18.104.22.168. Bioclimatic Models
A variety of modeling techniques have been used to determine the strength of
association between suites of biotic and abiotic variables and species distributions.
These associations can then be used to predict responses to environmental change,
including climatic change. Bioclimatic models encompass a wide range of complexity.
The simplest model is described as a "climate envelope." It is designed
to describe static associations between a species' distribution and a single
set of climatic variables (Grinnell, 1924, 1928). Modern statistical analyses
and improved computer power have facilitated determination of complex suites
of climatic and nonclimatic variables that correlate with the range boundaries
for a given species (e.g., software such as BIOCLIM and GARP) (Stockwell and
Noble, 1991). These models incorporate biological realism, such as local adaptation
and differences in the nature of range limitations at different edges. Modern
biogeographic models have demonstrated a high level of predictive power in cross-validation
tests (Peterson and Cohoon, 1999).
22.214.171.124. Strengths and Limitations of Data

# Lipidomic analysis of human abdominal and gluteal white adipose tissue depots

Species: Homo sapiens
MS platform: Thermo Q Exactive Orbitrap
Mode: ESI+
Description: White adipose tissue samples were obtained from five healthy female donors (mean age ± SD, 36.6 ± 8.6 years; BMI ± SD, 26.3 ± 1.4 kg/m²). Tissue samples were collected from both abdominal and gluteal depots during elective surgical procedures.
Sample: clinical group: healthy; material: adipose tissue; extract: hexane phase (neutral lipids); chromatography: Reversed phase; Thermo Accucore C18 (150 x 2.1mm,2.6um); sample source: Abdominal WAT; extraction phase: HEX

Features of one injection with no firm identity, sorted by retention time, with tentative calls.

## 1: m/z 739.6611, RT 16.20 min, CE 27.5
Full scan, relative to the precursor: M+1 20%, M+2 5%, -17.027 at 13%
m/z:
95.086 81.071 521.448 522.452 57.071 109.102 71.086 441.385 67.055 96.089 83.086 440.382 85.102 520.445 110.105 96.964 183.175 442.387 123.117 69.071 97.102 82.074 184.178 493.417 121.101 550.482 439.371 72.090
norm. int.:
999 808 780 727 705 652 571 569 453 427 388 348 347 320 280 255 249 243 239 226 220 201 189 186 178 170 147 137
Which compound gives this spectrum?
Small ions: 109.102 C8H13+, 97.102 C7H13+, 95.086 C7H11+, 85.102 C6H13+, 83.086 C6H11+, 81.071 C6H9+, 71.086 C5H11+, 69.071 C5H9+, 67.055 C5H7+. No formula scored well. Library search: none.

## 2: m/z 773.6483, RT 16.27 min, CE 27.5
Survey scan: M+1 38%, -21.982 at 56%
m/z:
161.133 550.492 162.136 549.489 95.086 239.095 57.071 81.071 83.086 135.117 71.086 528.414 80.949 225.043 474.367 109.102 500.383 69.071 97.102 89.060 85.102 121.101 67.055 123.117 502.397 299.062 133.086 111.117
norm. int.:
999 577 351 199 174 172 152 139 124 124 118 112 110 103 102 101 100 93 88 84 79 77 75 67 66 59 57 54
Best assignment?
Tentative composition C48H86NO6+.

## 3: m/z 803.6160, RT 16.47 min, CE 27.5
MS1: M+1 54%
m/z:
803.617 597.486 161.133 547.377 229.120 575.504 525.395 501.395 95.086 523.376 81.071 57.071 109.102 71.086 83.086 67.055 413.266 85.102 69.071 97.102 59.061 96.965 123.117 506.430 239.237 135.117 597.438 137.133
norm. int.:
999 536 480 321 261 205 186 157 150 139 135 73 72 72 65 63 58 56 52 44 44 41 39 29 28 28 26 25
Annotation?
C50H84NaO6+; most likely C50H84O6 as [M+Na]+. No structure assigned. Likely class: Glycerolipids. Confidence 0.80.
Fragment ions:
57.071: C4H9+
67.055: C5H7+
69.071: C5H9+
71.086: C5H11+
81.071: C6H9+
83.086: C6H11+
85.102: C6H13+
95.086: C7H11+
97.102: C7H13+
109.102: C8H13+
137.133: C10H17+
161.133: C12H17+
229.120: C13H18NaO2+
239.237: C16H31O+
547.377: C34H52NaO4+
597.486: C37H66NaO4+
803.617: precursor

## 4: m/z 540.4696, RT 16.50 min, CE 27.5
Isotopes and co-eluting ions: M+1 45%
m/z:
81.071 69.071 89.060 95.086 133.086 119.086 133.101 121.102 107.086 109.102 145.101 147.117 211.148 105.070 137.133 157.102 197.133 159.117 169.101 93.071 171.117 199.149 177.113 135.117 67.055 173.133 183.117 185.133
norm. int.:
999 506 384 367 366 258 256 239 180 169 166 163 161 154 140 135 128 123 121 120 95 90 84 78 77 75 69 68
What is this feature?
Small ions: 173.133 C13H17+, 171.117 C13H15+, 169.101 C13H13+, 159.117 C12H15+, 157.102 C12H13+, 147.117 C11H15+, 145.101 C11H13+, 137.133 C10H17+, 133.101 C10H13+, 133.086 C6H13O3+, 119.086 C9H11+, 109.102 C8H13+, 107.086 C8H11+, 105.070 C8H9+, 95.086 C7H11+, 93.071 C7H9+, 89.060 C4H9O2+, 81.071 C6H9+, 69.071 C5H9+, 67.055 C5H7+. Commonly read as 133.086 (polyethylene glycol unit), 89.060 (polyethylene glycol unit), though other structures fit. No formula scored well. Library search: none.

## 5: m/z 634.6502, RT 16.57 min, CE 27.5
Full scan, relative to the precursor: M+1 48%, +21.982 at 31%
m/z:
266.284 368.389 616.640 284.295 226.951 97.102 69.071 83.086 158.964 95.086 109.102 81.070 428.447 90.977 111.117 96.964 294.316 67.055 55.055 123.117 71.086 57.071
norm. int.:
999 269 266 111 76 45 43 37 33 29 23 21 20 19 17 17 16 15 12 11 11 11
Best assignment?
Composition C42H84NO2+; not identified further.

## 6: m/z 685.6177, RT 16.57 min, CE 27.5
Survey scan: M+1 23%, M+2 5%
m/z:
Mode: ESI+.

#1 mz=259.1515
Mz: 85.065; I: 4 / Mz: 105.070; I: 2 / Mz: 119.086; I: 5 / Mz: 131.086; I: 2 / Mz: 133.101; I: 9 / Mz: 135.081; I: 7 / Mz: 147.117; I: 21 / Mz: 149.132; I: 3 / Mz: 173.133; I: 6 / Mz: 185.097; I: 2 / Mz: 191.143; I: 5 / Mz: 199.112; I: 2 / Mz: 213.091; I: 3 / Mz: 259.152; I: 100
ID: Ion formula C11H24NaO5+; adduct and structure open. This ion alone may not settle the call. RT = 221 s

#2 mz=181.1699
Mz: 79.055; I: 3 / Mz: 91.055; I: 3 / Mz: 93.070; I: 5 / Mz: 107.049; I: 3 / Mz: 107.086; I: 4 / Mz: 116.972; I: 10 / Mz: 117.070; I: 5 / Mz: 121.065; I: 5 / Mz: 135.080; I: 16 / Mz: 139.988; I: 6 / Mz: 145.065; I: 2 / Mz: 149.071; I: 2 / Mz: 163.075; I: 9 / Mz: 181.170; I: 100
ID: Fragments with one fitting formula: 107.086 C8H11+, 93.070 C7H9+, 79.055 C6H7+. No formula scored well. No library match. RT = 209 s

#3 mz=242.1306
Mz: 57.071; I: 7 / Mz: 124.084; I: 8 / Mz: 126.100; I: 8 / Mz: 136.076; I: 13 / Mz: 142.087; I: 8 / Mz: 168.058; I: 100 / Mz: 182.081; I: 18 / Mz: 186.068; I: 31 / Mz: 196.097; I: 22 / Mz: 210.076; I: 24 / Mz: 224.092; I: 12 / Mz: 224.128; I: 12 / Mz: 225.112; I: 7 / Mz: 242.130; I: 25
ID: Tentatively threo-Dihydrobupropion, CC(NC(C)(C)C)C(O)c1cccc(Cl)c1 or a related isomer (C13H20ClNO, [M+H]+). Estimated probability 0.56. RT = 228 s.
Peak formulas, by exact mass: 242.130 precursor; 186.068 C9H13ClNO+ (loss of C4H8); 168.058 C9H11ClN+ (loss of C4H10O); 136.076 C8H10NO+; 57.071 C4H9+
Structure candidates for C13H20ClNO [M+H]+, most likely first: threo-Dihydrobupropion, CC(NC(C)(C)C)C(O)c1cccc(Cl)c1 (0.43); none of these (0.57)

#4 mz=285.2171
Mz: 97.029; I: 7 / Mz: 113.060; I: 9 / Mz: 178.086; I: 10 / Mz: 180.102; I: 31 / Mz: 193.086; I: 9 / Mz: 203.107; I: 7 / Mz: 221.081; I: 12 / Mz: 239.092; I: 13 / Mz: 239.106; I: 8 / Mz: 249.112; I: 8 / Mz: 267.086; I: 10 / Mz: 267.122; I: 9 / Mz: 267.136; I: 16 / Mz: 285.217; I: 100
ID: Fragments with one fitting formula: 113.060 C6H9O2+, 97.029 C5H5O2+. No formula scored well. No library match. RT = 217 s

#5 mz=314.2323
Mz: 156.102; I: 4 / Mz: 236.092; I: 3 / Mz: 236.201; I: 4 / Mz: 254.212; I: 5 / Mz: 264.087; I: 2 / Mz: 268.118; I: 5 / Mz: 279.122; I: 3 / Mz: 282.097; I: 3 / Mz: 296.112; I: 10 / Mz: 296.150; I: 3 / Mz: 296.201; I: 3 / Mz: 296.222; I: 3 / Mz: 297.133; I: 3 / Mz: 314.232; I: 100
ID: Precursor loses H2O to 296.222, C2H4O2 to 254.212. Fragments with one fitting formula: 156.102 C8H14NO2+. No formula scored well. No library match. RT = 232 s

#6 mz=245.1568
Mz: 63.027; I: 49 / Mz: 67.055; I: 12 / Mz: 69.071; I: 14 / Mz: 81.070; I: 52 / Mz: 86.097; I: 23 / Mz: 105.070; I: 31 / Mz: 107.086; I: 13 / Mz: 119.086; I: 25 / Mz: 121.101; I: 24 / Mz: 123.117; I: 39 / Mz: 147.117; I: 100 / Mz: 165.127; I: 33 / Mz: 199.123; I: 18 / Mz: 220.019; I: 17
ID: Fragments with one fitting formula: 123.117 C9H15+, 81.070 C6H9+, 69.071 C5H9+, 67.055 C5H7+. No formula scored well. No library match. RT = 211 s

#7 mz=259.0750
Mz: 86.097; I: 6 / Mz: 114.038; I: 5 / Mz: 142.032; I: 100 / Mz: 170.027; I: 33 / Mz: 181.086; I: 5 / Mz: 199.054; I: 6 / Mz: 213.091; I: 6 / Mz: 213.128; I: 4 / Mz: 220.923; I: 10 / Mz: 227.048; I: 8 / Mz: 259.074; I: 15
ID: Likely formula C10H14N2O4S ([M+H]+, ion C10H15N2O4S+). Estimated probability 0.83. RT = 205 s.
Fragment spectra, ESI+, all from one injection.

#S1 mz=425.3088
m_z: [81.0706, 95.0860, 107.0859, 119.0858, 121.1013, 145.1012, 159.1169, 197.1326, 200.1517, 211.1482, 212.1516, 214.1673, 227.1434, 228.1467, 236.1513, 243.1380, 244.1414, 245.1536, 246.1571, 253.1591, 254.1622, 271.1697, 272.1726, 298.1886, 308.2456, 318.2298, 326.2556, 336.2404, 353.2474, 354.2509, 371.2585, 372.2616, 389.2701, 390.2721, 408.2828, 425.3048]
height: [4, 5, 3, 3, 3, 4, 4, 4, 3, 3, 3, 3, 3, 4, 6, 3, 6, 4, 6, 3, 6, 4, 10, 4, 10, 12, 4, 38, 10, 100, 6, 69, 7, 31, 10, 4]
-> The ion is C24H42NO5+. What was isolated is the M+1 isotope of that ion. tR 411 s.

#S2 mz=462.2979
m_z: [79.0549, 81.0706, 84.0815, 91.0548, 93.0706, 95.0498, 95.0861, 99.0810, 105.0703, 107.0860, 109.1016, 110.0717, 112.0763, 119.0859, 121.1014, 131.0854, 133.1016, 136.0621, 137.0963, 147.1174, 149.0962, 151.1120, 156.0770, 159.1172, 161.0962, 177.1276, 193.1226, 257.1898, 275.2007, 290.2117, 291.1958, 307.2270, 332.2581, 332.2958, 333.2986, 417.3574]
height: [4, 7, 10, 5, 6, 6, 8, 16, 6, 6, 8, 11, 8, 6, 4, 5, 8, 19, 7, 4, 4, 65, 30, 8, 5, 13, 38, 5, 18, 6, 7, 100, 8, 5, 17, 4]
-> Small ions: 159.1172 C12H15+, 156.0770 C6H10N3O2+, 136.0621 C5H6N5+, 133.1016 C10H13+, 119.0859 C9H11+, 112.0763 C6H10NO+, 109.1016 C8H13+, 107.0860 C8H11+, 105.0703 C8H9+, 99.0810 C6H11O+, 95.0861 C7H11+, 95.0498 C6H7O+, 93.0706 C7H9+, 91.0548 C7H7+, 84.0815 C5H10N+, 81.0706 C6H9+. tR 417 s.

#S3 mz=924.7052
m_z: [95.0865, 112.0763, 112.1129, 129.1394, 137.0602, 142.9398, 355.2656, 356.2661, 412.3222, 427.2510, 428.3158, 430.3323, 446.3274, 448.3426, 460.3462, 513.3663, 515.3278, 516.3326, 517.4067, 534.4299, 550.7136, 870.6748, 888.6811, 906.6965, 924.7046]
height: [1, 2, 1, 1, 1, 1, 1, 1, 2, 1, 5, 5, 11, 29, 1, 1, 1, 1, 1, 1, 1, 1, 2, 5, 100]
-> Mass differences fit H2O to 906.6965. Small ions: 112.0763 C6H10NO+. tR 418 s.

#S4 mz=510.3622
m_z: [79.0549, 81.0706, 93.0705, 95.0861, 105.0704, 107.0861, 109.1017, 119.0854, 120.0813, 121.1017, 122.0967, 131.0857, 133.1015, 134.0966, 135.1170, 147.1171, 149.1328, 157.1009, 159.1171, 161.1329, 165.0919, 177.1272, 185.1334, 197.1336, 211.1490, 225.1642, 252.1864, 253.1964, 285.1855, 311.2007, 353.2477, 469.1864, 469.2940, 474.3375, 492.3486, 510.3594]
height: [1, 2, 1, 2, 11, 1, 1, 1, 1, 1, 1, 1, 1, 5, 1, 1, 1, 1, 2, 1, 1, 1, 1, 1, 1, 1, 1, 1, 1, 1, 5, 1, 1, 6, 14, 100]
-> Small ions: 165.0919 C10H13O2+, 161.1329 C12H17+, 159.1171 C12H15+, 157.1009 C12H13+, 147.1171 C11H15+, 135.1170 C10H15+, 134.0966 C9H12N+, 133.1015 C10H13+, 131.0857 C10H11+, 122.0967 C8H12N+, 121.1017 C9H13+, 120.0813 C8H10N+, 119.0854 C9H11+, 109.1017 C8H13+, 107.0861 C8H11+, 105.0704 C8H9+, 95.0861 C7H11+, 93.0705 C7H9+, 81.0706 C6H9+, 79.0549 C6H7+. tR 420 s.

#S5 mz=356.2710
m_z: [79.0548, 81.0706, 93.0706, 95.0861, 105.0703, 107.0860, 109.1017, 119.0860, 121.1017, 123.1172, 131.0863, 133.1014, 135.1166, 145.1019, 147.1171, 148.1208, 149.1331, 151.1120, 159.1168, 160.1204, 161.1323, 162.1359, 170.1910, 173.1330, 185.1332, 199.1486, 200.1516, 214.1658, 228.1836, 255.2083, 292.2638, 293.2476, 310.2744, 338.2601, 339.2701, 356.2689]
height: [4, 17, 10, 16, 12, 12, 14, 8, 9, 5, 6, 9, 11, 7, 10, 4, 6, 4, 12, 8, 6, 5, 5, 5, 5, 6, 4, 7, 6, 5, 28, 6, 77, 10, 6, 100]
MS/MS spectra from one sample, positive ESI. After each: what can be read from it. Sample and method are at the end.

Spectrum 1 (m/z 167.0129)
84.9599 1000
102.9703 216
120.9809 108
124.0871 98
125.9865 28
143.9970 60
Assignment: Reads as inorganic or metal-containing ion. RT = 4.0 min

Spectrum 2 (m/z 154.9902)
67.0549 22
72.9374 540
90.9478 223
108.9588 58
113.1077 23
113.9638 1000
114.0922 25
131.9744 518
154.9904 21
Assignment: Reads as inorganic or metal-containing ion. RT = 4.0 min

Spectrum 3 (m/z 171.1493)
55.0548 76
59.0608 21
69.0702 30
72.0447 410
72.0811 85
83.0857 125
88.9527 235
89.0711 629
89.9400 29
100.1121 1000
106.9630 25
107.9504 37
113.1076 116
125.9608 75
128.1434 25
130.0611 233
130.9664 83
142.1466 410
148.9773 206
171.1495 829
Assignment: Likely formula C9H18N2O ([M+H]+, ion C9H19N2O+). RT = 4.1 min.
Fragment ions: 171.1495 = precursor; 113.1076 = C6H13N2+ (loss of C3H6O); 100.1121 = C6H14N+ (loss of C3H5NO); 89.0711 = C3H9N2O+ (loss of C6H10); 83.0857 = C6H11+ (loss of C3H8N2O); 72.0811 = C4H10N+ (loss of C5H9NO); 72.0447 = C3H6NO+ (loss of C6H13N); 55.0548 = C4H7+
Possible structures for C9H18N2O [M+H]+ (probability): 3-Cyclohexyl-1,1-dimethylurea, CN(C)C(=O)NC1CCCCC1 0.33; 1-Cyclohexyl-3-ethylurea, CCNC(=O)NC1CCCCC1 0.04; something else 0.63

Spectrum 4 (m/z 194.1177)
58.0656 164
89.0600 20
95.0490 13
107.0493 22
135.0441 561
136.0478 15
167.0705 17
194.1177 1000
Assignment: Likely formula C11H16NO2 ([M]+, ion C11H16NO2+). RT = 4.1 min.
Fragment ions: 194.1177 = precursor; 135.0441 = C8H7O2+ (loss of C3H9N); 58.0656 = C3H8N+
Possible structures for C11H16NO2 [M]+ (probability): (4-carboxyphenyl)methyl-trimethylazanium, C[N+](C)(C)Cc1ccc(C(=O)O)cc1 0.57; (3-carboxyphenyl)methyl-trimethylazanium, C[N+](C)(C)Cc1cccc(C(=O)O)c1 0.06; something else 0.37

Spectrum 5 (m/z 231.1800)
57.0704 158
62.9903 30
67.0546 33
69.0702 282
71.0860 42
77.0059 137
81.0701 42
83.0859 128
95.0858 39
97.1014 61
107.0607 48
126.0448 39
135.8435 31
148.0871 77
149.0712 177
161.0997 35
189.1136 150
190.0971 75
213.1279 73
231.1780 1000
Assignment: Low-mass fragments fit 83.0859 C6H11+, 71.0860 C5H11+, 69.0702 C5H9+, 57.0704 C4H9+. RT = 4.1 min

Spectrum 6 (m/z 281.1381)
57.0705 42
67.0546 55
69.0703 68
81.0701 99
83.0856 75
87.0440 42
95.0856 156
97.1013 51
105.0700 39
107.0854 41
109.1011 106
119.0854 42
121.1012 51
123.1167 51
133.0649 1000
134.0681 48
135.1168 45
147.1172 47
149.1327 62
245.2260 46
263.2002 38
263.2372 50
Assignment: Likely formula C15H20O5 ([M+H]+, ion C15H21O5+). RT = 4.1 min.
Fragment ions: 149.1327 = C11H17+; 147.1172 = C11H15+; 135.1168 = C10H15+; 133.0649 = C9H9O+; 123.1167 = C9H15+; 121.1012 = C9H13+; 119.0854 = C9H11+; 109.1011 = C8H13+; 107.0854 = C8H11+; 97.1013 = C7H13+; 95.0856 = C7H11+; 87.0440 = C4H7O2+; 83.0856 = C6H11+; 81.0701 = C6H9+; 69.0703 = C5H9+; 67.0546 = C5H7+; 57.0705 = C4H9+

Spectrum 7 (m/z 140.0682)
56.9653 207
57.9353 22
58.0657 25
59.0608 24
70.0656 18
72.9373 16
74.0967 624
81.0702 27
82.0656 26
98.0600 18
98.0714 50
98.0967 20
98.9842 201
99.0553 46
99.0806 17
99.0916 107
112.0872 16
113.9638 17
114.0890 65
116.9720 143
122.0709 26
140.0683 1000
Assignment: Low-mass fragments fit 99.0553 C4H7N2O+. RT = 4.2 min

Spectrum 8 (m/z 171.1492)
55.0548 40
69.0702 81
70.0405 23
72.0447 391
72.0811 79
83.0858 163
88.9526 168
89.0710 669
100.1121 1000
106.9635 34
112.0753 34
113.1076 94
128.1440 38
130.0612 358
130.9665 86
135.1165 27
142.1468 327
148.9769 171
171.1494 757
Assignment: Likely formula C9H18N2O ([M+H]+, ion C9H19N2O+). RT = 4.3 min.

In assessing the strengths of studies as indicators of response to climate
change, it is helpful to consider where they lie along axes of time, space,
and replication (numbers of populations, numbers of species, etc.). To assess
changes in species distributions, data over large geographic areas are important,
especially for areas that represent the boundaries of a species' range
or migratory destination. To assess trends through time, frequent (yearly is
ideal) observations over many decades are most informative. And to assess the
generality of the result, good replication is necessary, with many populations/census
sites per species to indicate distributional changes within species or many
species per community to indicate community shifts.